Policy for distressed businesses must be targeted, scalable, and equitable in post-pandemic environment

11 October 2022 Press Release

Central Bank of Ireland

  • Central Bank research finds that, at its peak in mid-2020, 30% of active companies claimed Covid-19 wage subsidies. This had fallen to 10% by Q1 2022.
  • Persistent wage subsidy claimants were more likely to be vulnerable coming into the pandemic, with higher levels of pre-pandemic leverage and lower liquidity.
  • Policy measures to address potential post-pandemic insolvencies should be targeted to ensure the survival of viable businesses. They must also be capable of dealing with a potentially large increase in caseload, should it emerge.

The Central Bank has today (11 October 2022) published two Financial Stability Notes. The research examines the use of Covid-19 wage subsidies by Irish companies. It also explores the issues policymakers are likely to face as they look to address financial distress among businesses in a post-pandemic environment.

The first paper, “Wage subsidy utilisation by Irish companies” is authored by Derek Lambert, Niall McGeever, and Eoghan O’Brien. It finds that, at its peak in mid-2020, some 30% of active companies were claiming the wage subsidy. This figure had declined to 10% as of Q1 2022, when the last data were available. There are three main cohorts of claimants - those that claimed in 2020, but never again (approximately 36% of claimants); those that claimed in 2020, before gradually transitioning off the payment in 2021 (around 34% of claimants); and those that remained on the subsidy throughout the pandemic (around 24% of claimants). The Note also finds that persistent claimants tended to have higher levels of pre-pandemic leverage and lower liquidity, both at the median and on average. This suggests that these companies were more vulnerable to financial shocks even before the pandemic.

Businesses in the Accommodation & Food and Other Services sectors had the highest share of persistent claimants. 37% and 35%, respectively, of companies in these sectors were still claiming the subsidy in Q1 2022. Overall, 60% of Accommodation & Food businesses claimed the subsidy at some point between 2020 and Q1 2022.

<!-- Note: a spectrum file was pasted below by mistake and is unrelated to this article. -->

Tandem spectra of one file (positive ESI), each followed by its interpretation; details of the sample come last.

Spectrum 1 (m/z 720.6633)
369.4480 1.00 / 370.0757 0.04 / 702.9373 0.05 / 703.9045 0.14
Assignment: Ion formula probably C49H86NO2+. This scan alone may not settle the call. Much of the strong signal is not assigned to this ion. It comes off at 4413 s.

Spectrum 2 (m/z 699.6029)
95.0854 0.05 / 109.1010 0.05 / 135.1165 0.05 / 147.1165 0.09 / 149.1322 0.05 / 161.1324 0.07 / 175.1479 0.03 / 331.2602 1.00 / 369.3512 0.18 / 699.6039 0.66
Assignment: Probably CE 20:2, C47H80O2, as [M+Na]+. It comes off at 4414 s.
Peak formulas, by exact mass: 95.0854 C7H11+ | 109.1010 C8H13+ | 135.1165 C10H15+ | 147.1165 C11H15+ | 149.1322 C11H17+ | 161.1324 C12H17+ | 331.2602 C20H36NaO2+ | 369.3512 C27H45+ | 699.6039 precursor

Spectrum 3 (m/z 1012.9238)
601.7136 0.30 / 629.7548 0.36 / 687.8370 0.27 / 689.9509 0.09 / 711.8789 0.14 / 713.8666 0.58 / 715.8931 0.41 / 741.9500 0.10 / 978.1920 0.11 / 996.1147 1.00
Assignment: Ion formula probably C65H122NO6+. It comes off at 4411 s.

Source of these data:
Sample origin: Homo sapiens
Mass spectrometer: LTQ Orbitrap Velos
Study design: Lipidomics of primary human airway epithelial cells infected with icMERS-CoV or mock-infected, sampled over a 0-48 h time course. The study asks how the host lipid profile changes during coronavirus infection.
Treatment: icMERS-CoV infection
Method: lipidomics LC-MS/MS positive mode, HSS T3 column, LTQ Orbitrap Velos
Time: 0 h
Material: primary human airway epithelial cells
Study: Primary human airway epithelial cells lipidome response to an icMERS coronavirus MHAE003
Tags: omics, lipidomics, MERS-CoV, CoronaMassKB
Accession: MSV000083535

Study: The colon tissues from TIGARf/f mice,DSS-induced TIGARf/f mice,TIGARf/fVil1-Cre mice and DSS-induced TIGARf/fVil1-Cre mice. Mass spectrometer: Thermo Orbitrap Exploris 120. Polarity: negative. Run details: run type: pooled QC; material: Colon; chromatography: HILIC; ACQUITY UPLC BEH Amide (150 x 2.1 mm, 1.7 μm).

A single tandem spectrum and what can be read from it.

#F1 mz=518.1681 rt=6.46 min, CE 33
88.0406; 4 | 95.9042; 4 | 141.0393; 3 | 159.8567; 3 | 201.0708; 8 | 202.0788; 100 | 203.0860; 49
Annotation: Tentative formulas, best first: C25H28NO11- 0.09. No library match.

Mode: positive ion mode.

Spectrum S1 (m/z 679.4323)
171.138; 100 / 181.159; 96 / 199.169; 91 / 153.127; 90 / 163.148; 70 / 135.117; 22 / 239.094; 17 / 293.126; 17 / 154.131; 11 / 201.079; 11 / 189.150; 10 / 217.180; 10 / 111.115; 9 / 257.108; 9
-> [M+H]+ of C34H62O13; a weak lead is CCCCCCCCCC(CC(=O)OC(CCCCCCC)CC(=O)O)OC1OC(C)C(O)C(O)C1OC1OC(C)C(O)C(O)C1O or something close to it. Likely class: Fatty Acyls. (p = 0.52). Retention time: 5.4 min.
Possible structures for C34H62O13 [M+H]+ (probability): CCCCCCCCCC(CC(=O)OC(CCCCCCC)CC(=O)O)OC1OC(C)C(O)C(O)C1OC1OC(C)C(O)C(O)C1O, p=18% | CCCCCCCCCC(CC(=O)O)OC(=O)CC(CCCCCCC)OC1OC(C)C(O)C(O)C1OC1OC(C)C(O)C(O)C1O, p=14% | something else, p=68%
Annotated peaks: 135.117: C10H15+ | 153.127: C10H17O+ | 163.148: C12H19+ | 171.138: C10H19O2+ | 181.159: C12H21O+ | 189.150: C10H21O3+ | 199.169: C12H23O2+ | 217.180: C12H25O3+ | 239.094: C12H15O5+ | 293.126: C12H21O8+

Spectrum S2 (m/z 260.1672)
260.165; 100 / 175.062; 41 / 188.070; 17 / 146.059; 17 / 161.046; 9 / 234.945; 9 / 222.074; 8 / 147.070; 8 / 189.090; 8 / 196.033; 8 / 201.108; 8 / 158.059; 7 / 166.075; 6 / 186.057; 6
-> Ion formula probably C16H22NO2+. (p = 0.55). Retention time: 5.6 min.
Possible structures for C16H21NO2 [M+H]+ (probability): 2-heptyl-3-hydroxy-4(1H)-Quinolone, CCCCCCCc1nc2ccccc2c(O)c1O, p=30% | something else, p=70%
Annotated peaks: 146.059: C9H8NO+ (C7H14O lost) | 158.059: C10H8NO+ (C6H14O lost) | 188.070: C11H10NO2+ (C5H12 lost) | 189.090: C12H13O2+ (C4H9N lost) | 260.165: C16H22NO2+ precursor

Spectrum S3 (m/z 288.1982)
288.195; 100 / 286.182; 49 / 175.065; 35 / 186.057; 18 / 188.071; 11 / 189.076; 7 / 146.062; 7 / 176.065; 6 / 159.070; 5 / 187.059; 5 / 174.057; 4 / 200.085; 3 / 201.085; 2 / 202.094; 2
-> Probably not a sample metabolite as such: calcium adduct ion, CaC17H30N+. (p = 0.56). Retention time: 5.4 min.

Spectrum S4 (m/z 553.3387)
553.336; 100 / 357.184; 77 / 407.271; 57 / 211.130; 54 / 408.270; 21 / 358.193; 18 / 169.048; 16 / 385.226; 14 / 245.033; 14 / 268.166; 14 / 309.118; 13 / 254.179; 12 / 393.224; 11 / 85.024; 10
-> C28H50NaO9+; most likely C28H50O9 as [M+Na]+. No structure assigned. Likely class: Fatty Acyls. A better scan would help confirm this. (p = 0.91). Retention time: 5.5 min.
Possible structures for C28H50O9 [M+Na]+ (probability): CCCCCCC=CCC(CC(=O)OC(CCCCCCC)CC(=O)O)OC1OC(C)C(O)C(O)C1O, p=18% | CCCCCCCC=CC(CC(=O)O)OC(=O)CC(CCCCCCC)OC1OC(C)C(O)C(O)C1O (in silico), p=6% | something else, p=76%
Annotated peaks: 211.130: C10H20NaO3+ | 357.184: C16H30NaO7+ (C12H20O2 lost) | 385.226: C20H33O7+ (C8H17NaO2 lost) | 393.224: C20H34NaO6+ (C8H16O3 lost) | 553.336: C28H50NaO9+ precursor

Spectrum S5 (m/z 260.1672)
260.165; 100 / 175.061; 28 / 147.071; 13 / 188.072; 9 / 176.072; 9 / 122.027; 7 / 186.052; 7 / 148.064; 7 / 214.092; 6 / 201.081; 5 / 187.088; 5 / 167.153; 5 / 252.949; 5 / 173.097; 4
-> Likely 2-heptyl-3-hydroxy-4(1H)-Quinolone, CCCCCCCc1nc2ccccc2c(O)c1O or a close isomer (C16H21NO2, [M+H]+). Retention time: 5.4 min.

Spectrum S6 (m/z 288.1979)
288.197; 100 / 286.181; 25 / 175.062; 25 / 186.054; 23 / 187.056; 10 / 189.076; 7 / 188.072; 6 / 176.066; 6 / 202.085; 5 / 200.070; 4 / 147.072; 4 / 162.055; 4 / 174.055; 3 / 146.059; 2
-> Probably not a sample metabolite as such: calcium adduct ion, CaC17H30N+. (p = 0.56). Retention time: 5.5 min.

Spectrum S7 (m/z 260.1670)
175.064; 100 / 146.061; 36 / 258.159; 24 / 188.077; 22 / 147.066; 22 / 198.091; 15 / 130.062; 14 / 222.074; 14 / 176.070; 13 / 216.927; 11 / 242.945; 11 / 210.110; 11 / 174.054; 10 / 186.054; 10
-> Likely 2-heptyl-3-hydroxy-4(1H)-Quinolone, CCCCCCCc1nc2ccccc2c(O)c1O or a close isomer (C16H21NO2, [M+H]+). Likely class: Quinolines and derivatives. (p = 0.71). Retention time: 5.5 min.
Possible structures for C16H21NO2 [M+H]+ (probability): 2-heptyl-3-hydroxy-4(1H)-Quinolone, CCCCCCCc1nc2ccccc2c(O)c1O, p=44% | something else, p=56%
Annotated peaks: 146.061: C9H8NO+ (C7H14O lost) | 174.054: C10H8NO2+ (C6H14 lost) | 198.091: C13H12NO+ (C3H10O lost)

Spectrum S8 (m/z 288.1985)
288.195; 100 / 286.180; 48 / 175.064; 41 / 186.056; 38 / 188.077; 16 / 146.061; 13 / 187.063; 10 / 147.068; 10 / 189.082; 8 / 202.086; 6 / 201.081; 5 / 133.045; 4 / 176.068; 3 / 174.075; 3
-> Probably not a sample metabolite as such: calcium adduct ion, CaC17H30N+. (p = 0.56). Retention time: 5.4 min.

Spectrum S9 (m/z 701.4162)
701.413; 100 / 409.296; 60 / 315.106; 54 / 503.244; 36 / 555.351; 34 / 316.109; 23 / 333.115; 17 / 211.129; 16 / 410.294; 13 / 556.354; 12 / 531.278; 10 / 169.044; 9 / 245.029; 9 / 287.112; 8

Looking at the exposure of retail bank and non-bank lenders to claimants, 24% of Irish non-financial corporate balances at retail banks were owed by companies claiming the wage subsidy in mid-2020. For non-bank lenders, this figure was slightly higher, at 32%. However, these shares had declined significantly to 9% (retail bank exposures) and 7% (non-bank exposures) as of Q1 2022. The Note also shows that the usage of wage subsidies across sectors broadly aligns with banks’ usage of forbearance on business loans. 

The second Note published today, “Enterprise policy issues for distressed businesses following the unwinding of pandemic supports”, is authored by Fergal McCann and Niall McGeever. It examines policy options to address insolvencies and restructures, which are likely to increase as pandemic supports have wound down and liabilities (such as deferred tax payments) are increasingly falling due. The Note references previous Central Bank research indicating that around 4% of Irish businesses may have remained financially distressed into 2022 as a result of the pandemic. This does not consider additional distress that may emerge due to inflationary pressures.